January 25, 2019 Legislative Update
Today marks the end of the second week of Washington’s legislative session. There have been a number of highlights this week that will continue into next week:
Wage Calculation. Senate Bill 5217, introduced last week by worker advocates, restructures the statutory method by which time loss and pension benefits are calculated, introduces a number of new definitions, and replaces the current sliding scale for determining percentage of wage with a flat 70 percent rate for all workers.
The bill was heard in the Senate Labor & Commerce committee on Tuesday morning. Click here to watch the hearing (the first ~ 30 minutes of the video). The claimants’ bar and labor union representatives, and to a lesser extent Vickie Kennedy of Labor & Industries, supported the bill while all speakers from the employer community, including WSIA, spoke against it.
Next steps: Vickie is going to give a presentation on Tuesday to employer reps at a meeting on the Hill called by the bill’s sponsor, committee chair Karen Keiser, D-Des Moines, as to why the Department thinks this new method of calculation may be an improvement. Then on Wednesday, interested folks are having a meeting/conference call here at WSIA from 11am to Noon to discuss concerns/alternatives. Then on Thursday, Sen. Keiser has invited a limited group of reps from business and labor, including WSIA, to kick off attempts to come to some kind of agreement. She has signaled her intent to see this bill move along this session. We are still waiting a fiscal analysis from L&I on the benefit increase. I welcome feedback from self-insureds on what a 70% time loss rate might mean in your industry.
Self-Insured Claims. Senate Bill 5474 was introduced, again by Senator Keiser, partly at WSIA’s request. The part WSIA wants is section 2 of the bill, which is a fix to the Court of Appeals’ Dolph decision, on the ability of self-insured employers to effect valid service of department-issued closing orders. However, Sen. Keiser has inserted section 1 of the bill which deals with self-insured allowance orders, and section 3 of the bill which sets up a business-labor working group to discuss the adequacy of the current penalty structure. Our current position is we could hold our nose, with some technical fixes, to sections 1 and 3 in order to get section 2, but so far the bill has not been scheduled for hearing and we are understanding that there is some pushback from the labor/claimants’ bar about the bill.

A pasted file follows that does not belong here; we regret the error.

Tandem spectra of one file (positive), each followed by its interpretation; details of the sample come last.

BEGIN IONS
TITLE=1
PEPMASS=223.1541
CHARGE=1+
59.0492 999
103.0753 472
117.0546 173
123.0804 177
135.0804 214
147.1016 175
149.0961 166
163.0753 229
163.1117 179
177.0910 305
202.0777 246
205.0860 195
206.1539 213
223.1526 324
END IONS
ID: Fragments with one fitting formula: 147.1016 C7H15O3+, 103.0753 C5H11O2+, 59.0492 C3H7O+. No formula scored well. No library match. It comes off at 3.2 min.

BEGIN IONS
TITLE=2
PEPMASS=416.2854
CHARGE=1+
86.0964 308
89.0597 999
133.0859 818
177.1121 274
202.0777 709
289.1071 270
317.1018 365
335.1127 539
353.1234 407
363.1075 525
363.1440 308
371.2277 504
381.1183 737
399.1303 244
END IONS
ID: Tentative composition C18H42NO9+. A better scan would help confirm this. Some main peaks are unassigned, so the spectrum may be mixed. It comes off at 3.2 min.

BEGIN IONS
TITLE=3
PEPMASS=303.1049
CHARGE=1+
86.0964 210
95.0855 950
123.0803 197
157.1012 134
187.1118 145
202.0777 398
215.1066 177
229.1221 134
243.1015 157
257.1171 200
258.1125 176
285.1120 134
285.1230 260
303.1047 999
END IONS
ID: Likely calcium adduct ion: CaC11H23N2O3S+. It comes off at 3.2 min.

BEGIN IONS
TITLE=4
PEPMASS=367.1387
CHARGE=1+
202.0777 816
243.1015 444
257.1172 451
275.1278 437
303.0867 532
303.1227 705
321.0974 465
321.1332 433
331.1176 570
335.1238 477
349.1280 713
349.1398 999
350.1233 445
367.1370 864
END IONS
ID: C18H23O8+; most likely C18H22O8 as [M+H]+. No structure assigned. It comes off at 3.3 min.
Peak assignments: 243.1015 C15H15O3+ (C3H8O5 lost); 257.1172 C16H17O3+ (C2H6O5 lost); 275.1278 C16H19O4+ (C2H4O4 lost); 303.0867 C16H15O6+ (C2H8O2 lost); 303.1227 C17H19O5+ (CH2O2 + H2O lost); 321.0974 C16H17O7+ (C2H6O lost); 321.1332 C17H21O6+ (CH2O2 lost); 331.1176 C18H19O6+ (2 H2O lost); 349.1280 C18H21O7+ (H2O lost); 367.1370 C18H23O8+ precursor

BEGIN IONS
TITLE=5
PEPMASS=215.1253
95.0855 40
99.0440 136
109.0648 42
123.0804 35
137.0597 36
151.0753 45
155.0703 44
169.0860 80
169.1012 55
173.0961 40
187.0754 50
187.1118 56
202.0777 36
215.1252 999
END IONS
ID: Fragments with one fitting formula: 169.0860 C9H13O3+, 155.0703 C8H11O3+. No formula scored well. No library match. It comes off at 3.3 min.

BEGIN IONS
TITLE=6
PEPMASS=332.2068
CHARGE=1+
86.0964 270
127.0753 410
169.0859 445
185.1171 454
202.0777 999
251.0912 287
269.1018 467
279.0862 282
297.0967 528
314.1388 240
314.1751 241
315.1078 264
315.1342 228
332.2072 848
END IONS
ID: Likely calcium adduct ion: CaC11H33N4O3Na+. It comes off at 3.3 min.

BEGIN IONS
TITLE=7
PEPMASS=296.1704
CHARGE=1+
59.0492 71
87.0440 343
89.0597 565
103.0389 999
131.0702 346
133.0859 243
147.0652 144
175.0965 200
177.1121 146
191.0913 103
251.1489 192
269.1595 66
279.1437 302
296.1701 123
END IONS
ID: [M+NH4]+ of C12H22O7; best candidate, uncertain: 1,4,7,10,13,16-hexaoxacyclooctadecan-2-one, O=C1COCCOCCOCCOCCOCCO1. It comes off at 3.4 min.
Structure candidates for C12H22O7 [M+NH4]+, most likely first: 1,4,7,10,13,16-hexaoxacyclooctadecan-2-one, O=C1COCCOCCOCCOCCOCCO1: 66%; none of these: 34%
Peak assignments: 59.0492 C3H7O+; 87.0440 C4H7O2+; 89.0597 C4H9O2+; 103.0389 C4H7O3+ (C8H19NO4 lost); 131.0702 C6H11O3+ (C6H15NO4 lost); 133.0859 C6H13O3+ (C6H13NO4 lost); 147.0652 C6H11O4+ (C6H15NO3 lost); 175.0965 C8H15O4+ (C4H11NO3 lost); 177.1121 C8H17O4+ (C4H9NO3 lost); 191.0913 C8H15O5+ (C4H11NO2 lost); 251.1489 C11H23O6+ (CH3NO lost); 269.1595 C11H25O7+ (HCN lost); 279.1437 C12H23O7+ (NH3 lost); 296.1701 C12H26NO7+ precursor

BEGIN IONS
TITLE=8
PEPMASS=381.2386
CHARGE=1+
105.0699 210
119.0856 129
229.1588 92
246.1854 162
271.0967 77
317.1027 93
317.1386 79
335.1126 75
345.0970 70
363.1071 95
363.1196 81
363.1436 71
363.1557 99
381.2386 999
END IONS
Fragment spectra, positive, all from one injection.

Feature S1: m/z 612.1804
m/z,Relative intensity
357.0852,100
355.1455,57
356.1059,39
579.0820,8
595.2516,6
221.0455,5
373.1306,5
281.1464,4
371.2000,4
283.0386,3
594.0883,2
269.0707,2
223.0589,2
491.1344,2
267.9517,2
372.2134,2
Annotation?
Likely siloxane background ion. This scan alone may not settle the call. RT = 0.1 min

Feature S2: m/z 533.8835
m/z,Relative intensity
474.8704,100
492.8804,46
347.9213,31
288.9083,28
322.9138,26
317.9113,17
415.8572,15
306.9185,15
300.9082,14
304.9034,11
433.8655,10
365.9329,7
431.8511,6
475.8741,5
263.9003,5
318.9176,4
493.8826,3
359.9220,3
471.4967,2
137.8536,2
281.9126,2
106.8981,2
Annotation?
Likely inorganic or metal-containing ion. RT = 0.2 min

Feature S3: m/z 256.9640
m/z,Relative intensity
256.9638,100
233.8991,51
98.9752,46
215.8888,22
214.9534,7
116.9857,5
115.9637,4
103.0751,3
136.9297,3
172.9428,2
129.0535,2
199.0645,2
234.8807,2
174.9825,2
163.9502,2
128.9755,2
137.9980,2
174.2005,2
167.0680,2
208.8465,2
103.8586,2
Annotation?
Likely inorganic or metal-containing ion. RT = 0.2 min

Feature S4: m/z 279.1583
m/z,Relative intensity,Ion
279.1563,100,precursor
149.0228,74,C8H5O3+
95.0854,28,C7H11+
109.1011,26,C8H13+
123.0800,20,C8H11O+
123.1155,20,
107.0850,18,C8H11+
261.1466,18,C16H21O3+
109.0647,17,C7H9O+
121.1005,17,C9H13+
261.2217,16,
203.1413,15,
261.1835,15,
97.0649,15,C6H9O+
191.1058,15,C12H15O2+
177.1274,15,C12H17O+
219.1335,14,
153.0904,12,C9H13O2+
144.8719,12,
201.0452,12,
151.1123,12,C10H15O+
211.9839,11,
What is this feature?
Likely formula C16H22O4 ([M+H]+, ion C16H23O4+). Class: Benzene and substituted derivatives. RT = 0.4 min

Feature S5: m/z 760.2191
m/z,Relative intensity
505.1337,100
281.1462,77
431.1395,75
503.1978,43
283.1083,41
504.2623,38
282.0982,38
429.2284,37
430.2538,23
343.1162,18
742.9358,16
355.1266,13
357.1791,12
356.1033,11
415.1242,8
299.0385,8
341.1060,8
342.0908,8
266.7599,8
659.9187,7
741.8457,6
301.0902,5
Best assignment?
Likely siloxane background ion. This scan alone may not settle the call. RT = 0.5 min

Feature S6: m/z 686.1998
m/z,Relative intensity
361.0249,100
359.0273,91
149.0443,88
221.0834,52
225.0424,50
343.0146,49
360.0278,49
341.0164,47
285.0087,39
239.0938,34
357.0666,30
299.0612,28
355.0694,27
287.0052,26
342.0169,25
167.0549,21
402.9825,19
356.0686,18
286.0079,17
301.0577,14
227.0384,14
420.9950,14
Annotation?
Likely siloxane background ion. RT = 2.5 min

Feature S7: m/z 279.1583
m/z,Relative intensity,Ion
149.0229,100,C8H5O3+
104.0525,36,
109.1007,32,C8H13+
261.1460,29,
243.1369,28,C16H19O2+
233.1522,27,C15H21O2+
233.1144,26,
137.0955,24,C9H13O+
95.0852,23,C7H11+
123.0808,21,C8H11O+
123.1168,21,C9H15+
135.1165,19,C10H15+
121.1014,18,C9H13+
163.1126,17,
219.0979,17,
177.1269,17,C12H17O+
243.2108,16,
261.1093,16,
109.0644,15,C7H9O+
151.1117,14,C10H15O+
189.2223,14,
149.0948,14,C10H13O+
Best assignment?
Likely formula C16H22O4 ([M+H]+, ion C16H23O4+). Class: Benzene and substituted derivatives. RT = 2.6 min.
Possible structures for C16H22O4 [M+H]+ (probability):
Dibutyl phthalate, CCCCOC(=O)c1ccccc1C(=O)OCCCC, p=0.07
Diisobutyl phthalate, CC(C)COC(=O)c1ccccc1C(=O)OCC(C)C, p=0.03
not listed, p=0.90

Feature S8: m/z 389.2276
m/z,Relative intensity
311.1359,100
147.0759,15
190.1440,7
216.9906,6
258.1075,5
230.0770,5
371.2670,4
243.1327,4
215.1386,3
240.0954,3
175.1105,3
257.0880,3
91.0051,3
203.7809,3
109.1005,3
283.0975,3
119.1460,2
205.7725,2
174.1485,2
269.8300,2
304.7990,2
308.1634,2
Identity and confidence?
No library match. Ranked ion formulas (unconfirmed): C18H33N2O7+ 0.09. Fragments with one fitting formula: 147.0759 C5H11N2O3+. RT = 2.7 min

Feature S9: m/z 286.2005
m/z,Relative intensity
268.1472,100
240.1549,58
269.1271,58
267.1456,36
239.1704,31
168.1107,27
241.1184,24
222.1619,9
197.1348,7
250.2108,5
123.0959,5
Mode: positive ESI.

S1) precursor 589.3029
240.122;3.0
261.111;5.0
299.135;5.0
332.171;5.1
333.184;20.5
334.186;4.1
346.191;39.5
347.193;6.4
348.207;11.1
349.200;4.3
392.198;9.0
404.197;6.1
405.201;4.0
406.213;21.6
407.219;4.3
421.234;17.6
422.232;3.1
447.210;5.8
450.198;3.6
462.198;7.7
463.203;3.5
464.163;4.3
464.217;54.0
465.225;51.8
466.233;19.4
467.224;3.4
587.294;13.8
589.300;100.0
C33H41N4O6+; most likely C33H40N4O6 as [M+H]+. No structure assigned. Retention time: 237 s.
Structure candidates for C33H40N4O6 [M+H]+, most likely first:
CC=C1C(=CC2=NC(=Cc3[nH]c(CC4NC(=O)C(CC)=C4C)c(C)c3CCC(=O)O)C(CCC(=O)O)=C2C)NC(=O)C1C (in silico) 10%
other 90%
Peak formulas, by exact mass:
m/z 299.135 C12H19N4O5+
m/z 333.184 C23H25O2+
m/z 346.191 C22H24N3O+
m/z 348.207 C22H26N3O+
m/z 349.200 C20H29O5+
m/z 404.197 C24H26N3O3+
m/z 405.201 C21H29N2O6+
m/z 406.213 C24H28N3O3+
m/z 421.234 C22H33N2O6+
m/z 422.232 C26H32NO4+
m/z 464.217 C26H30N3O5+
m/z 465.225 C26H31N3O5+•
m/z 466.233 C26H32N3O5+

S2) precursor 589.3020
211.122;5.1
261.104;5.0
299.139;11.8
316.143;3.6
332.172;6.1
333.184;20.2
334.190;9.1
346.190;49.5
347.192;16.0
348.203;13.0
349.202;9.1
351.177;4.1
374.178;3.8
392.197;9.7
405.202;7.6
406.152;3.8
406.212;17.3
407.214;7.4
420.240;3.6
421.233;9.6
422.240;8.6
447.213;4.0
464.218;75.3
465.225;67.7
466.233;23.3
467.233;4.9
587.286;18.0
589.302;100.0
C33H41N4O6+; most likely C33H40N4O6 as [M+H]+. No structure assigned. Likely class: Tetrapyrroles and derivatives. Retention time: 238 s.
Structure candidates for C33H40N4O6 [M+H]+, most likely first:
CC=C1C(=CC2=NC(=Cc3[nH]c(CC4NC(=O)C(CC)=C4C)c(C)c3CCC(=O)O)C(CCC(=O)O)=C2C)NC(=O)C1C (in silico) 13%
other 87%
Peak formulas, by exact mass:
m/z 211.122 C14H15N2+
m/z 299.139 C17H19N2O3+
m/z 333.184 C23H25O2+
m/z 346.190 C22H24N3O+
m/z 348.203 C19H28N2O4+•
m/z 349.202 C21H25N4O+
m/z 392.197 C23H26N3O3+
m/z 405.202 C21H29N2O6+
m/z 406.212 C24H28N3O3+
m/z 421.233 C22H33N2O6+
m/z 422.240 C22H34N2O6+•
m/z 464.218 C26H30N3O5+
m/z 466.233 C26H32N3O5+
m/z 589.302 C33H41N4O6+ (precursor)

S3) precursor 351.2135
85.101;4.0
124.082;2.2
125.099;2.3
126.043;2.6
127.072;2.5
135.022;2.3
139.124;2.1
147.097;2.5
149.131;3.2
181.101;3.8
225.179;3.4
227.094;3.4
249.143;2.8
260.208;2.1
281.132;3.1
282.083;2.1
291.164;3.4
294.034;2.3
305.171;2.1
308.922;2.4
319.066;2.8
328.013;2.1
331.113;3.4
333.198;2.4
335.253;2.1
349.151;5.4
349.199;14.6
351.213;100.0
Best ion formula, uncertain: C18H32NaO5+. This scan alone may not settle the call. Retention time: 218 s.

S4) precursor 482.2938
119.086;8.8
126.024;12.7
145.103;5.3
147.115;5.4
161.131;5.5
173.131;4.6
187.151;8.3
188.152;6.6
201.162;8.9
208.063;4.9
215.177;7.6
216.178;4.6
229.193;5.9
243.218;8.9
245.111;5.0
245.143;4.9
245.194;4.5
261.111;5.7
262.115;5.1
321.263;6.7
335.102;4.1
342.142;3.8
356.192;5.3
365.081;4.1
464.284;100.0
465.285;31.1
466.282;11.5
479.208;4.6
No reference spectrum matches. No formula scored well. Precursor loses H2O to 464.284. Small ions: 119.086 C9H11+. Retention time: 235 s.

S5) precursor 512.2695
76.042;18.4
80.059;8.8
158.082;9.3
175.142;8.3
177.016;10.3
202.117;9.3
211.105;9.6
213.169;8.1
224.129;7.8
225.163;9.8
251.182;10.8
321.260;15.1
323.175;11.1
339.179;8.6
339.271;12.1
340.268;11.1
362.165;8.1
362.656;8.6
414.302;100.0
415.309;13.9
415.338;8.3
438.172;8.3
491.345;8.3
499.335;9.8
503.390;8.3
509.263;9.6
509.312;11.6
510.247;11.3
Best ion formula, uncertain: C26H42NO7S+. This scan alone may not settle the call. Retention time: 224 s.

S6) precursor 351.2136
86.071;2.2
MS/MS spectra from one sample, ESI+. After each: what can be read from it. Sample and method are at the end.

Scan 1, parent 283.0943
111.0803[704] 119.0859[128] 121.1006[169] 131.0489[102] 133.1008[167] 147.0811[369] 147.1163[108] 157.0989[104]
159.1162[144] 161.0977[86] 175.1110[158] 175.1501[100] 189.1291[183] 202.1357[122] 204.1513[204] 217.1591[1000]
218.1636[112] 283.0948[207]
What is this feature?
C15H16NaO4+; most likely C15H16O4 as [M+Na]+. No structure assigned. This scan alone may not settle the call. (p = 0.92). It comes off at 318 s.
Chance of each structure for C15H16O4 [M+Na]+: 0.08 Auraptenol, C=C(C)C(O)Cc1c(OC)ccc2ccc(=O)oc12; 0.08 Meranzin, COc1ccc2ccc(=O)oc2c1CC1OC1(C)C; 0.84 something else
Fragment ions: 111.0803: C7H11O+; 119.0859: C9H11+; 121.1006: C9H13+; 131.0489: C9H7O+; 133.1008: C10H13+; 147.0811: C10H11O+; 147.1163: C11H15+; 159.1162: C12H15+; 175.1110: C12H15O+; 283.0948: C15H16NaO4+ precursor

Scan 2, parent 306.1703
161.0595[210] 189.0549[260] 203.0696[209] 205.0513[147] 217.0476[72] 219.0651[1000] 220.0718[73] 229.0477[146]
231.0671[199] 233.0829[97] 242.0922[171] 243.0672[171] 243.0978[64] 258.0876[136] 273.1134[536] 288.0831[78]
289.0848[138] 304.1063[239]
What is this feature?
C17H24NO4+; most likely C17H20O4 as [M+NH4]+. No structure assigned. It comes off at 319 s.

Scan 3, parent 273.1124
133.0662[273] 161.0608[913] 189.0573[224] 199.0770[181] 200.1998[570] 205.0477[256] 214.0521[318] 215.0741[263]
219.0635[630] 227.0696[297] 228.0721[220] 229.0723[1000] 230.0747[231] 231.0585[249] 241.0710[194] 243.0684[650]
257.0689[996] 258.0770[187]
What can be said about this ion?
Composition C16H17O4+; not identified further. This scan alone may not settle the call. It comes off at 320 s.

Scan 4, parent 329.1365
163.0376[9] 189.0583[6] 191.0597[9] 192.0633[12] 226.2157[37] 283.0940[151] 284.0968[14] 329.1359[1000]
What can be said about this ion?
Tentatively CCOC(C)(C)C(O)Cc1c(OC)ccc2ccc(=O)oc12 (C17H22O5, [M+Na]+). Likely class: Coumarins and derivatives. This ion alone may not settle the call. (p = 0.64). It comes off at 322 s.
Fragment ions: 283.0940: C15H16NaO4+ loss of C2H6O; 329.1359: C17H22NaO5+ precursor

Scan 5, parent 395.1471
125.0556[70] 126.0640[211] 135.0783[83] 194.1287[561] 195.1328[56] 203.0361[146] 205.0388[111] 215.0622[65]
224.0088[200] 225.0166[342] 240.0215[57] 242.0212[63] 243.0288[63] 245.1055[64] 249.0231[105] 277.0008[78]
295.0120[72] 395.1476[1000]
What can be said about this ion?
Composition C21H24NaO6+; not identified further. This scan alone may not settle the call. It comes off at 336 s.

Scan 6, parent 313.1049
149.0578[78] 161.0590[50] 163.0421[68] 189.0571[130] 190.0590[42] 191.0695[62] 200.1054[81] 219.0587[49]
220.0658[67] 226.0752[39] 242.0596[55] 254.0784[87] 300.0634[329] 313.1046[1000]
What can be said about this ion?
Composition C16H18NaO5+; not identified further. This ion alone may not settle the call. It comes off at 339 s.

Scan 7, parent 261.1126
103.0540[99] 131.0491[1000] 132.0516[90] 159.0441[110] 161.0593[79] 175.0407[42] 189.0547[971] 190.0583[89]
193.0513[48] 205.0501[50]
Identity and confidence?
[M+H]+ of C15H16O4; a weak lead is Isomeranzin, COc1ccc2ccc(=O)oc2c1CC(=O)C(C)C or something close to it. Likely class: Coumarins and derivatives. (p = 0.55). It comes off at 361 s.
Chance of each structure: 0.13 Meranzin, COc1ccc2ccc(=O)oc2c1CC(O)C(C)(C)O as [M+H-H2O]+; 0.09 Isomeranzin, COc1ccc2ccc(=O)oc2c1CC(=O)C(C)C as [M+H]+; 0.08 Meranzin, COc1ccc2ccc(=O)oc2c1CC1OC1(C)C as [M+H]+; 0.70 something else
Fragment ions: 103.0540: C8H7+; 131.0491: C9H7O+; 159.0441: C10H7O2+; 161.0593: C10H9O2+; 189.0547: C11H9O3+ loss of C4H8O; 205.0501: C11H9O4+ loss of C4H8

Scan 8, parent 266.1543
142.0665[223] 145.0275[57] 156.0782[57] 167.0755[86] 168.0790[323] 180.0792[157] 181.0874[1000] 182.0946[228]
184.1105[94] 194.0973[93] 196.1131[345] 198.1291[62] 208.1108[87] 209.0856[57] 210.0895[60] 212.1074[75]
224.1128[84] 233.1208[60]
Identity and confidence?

Meanwhile, HB 1682 will be introduced formally on Monday on the House side, and it is the WSIA Dolph fix without the other provisions. We’ll be working to get the matter heard and moving on the House side while Senator Keiser decides what she wants to do with her bill on the Senate side.
Occupational Disease Presumptions. No bill has been introduced yet for 2019, but we continue to be involved in behind-the-scenes negotiations with reps from the law enforcement and firefighters union over their perennial bill to expand the occupational disease presumptions of RCW 51.32.185. We are at a point where we are likely to have to concede a handful of new presumed cancers, and certain cardiovascular incidents for law enforcement, in order to protect current standards for rebutting the presumption, pre-employment screening, and, significantly, a new medical advisory board at LNI to weigh in on the inclusion of any future conditions from a scientific standpoint.
However, bill advocates have attempted to include a peculiar provision in their proposal that would disbar “science” from being a basis for defeating coverage in a presumed disease claim. While we are perplexed about the provision, its intent seems to be to render statutorily irrelevant any kind of reference to scientific literature or testimony in the defense of one of these claims. We are working overtime to exclude this provision from any introduced proposal. Watch for something next week on this.
Hanford Workers. Last year’s law, now the subject of federal litigation in Eastern Washington, that grants a broad presumption of occupational disease to a vast array of Hanford contractor/subcontractor workers, required a pre-employment screen for cancer in order to work. Bill advocates figured out in the meantime that most employers nor the Dept. of Energy pre-screen anyone for cancer. So Senate Bill 5507 and House Bill 1490 have been introduced to essentially remove the pre-employment screen requirement in the event the employer never offered one. We’re just monitoring this one at this point.
Independent Contractors. There is about to be an extraordinary amount of legislative energy spent on the issue of classifying a worker as an independent contractor or covered employee, across all industries and for virtually every labor and employment law, including social insurance programs like workers’ compensation. Senate Bill 5513 and House Bill 1515 are up for hearing on Monday morning, to be followed shortly by House Bill 1601, which is a “portable benefits” bill that would impose a structure for providing an array of employee benefits to independent contractors. The consensus view among employer-side analysists of SB 5513/HB 1515 is that the proposal imposes so much exposure for considering an individual to be an independent contractor that it would effectively do away with the classification in practice. We will be monitoring these bills closely, with an emphasis on who will be considered a covered worker for purposes of Title 51.